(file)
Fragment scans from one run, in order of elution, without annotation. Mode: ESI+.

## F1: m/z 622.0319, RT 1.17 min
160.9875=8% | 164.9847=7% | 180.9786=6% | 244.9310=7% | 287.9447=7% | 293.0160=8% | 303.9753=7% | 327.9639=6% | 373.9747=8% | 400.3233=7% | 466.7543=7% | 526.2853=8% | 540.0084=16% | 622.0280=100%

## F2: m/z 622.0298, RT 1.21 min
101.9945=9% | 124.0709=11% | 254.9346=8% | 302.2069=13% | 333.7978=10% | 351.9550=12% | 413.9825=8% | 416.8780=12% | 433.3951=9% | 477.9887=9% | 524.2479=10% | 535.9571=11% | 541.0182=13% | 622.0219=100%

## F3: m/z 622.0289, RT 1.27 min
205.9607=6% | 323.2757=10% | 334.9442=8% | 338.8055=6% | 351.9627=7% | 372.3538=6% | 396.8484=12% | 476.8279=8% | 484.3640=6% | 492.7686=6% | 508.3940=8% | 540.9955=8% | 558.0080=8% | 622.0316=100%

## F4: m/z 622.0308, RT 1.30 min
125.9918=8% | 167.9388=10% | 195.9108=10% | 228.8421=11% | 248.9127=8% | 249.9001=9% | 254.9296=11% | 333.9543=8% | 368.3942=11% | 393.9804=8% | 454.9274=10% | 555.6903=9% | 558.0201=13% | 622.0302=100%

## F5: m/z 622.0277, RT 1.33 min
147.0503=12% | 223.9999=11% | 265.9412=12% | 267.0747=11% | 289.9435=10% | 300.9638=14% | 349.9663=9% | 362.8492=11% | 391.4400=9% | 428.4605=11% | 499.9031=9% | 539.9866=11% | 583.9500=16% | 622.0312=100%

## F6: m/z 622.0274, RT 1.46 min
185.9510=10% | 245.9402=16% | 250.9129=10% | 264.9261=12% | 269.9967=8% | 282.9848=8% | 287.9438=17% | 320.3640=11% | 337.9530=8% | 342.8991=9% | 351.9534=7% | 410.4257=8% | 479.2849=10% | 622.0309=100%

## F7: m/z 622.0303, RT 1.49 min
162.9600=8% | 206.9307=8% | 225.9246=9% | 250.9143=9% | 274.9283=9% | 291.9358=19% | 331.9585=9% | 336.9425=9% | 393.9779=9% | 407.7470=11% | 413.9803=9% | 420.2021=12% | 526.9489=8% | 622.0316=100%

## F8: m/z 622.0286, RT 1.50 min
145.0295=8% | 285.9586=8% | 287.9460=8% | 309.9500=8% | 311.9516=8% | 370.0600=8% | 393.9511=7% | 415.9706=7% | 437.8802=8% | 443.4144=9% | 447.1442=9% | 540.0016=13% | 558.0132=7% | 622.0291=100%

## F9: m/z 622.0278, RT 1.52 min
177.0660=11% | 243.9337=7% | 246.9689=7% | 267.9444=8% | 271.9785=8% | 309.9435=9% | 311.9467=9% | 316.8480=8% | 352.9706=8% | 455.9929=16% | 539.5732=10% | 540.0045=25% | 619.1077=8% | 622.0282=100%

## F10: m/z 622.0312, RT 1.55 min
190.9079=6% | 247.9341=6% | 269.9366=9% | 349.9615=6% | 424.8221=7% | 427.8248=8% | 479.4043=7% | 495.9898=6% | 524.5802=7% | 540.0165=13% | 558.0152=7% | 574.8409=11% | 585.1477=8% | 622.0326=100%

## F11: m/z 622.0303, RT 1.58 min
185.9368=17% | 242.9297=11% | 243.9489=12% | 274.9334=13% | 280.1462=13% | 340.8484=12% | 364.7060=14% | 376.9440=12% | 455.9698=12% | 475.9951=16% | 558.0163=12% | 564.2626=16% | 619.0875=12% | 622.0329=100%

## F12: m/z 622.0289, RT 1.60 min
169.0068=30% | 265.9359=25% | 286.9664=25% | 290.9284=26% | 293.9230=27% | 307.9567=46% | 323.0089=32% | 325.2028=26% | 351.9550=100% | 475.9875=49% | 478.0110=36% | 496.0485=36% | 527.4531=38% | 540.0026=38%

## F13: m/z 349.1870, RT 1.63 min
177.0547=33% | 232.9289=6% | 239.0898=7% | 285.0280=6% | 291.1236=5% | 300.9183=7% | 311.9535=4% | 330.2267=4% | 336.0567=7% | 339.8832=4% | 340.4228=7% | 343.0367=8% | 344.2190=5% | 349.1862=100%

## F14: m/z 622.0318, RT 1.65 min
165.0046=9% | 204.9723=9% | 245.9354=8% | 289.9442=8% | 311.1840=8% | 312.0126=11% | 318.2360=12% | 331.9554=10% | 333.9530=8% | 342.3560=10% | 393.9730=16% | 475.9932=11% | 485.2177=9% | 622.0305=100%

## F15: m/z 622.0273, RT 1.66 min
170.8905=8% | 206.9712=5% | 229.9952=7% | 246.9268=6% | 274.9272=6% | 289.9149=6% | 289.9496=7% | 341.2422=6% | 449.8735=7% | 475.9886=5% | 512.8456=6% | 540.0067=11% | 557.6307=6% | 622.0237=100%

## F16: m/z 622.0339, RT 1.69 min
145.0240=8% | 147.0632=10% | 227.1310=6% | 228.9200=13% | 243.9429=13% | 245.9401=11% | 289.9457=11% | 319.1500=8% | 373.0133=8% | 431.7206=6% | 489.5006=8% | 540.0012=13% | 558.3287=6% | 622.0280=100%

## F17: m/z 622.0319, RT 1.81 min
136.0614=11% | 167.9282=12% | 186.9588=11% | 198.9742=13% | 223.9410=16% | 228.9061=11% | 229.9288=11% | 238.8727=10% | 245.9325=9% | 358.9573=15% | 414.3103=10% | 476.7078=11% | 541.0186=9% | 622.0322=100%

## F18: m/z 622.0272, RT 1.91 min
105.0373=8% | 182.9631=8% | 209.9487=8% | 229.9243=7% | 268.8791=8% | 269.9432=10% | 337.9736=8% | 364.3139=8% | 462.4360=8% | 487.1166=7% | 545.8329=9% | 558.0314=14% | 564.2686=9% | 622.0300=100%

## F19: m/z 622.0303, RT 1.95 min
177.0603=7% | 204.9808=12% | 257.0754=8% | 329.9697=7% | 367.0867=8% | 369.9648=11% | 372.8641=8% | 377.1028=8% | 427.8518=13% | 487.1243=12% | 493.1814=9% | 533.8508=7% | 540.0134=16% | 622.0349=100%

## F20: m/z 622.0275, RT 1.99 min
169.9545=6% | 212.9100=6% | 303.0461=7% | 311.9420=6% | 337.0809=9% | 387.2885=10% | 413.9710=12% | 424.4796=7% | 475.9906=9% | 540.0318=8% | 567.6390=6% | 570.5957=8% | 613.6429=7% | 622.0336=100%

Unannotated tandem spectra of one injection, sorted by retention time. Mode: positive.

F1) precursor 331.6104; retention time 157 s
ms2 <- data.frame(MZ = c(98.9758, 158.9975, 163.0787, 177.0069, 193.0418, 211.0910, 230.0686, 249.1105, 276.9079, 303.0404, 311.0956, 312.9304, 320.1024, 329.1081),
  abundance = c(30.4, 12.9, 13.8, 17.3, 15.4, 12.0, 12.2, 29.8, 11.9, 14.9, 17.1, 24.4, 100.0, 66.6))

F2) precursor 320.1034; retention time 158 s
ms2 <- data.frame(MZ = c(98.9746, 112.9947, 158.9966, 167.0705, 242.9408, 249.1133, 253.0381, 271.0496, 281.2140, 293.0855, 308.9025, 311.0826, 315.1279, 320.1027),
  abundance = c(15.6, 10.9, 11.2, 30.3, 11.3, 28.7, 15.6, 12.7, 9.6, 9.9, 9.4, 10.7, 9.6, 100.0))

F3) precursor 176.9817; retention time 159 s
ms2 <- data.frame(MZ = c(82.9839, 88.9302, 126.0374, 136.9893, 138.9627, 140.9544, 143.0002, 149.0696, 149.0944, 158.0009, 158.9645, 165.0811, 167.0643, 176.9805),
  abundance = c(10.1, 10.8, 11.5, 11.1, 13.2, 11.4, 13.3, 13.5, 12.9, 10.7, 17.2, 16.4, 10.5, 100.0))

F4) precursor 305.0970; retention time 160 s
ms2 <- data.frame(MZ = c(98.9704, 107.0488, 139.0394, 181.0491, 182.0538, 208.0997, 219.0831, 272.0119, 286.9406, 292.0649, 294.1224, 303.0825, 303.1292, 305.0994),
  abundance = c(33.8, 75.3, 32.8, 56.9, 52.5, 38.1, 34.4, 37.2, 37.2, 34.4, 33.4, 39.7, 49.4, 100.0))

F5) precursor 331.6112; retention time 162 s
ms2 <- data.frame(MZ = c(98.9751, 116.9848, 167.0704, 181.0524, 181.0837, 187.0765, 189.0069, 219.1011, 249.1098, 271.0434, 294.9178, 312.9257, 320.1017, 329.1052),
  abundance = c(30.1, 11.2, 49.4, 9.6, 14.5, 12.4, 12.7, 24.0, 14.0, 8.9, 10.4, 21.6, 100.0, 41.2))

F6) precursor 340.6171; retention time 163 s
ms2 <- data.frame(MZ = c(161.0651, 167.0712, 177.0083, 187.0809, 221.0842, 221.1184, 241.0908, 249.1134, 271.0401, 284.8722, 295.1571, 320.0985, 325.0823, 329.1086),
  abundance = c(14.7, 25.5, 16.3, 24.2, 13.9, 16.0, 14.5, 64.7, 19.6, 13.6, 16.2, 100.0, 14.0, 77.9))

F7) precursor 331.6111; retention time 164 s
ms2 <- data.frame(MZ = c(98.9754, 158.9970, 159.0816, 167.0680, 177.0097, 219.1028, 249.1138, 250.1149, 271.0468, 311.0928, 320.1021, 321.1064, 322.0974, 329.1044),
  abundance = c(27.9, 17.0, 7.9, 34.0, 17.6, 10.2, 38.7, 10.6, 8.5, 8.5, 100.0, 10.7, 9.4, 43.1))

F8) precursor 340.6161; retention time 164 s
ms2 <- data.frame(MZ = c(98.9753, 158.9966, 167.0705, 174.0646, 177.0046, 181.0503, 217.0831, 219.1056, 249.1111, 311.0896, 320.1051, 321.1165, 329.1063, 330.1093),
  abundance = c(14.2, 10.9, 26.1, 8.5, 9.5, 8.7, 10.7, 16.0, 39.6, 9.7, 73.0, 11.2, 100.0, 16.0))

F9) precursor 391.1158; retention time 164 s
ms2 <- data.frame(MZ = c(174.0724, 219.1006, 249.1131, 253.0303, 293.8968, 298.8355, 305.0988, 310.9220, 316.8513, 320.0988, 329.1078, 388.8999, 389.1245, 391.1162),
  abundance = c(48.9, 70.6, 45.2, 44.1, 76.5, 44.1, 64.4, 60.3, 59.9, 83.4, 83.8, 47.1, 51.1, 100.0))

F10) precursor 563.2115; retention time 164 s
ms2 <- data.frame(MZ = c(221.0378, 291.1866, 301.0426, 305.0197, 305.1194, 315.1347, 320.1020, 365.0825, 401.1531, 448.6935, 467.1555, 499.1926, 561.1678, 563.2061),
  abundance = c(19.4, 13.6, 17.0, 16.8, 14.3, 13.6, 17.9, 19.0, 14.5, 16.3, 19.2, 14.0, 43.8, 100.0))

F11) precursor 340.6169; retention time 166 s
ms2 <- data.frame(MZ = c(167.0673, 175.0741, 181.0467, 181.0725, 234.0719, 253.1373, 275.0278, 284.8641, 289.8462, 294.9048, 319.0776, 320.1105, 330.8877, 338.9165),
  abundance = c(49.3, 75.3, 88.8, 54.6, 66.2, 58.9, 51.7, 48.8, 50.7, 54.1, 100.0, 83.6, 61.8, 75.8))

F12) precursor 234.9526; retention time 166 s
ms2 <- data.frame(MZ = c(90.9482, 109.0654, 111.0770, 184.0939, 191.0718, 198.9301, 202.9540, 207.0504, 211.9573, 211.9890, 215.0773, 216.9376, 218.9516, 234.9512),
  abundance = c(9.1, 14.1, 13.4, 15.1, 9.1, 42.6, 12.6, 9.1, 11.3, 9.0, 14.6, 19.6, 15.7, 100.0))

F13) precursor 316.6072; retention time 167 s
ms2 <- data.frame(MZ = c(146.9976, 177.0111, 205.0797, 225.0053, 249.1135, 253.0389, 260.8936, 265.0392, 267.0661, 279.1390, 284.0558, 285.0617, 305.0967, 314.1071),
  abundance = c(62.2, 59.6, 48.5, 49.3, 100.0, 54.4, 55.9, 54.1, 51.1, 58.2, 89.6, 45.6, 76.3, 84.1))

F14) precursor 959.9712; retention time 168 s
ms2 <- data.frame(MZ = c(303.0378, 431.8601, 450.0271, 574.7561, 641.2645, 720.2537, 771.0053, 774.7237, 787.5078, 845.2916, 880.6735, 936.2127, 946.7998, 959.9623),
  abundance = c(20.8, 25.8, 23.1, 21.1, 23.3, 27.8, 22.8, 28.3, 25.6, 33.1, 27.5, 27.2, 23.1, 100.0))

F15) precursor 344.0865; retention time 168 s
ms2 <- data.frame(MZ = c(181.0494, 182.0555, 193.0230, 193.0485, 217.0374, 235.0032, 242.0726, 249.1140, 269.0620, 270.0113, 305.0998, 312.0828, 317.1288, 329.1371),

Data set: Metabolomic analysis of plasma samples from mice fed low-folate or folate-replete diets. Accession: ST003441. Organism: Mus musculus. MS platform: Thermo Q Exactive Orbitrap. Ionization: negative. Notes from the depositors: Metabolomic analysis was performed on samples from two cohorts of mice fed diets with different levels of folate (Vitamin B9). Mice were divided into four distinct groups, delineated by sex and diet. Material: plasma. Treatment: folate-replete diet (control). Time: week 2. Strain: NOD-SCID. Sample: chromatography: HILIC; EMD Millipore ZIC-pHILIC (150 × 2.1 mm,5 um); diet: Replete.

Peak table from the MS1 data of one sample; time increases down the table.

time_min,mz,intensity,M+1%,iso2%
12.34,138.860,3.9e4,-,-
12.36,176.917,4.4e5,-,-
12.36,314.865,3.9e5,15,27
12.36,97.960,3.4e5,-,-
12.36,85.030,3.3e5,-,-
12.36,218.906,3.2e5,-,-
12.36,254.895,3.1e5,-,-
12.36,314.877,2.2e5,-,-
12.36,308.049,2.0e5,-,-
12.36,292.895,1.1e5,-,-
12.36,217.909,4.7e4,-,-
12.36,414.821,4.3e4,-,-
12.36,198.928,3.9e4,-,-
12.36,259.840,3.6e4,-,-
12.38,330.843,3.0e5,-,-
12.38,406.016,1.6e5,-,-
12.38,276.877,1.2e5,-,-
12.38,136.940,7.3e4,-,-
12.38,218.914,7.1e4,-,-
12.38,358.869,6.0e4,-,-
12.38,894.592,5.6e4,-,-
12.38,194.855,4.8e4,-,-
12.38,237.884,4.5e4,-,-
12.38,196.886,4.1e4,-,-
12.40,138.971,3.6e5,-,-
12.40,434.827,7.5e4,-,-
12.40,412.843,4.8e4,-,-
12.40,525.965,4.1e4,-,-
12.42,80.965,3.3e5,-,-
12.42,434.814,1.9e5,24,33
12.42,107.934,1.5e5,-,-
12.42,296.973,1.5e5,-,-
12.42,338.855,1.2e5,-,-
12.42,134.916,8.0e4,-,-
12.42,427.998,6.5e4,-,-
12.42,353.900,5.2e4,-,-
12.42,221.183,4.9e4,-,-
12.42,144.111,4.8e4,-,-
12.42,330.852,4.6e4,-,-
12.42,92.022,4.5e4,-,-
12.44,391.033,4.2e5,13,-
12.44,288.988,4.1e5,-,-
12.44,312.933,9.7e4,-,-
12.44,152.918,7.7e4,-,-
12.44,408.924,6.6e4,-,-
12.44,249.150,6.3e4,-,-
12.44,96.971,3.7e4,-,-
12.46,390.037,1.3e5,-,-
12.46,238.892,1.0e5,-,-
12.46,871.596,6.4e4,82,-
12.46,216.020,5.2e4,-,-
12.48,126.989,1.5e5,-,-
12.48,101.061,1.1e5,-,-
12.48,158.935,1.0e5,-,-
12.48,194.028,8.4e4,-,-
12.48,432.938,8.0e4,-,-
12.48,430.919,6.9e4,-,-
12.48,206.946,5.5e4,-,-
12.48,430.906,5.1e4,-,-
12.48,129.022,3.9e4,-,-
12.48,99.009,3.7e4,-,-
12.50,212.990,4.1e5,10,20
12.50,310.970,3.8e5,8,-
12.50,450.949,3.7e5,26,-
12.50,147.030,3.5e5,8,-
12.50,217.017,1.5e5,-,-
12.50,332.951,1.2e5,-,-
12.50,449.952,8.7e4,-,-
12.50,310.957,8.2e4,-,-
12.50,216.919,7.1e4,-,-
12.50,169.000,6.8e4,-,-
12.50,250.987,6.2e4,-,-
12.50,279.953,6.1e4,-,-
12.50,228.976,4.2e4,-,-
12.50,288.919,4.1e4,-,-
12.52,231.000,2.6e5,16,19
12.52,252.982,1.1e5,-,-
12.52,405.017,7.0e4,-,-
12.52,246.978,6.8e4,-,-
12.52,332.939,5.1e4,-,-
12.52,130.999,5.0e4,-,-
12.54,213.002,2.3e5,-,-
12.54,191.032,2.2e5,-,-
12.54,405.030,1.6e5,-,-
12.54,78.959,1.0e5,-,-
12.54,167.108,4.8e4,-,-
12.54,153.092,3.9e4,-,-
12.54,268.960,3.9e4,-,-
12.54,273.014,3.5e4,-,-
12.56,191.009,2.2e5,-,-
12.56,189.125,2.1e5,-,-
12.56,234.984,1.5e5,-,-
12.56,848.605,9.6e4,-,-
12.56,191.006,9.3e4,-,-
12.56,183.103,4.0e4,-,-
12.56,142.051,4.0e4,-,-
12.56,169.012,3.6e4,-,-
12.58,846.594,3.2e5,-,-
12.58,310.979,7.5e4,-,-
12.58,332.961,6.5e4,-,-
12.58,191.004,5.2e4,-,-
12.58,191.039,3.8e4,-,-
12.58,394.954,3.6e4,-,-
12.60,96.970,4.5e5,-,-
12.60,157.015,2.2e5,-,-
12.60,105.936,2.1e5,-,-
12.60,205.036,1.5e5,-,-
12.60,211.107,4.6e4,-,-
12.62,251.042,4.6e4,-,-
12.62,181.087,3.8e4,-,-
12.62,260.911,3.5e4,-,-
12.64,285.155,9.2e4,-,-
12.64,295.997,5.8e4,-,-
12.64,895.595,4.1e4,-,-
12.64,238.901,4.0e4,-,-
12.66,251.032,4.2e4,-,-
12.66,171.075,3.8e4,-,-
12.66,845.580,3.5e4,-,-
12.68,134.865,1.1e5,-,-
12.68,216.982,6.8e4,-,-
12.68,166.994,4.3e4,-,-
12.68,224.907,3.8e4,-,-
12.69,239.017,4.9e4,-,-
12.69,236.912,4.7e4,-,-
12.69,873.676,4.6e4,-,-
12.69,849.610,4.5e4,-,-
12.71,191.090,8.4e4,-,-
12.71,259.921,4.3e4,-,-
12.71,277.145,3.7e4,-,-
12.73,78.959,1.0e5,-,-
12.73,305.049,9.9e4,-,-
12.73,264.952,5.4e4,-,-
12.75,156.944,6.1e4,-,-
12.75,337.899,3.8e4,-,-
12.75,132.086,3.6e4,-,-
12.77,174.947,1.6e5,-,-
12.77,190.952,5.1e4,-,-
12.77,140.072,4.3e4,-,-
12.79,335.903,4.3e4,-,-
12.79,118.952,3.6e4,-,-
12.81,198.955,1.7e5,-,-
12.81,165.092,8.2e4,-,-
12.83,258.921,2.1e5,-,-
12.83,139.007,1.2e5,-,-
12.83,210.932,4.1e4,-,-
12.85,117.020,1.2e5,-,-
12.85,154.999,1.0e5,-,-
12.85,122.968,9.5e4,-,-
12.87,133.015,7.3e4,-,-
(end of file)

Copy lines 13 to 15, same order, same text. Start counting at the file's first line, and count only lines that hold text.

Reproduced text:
185.9510=10% | 245.9402=16% | 250.9129=10% | 264.9261=12% | 269.9967=8% | 282.9848=8% | 287.9438=17% | 320.3640=11% | 337.9530=8% | 342.8991=9% | 351.9534=7% | 410.4257=8% | 479.2849=10% | 622.0309=100%

## F7: m/z 622.0303, RT 1.49 min
162.9600=8% | 206.9307=8% | 225.9246=9% | 250.9143=9% | 274.9283=9% | 291.9358=19% | 331.9585=9% | 336.9425=9% | 393.9779=9% | 407.7470=11% | 413.9803=9% | 420.2021=12% | 526.9489=8% | 622.0316=100%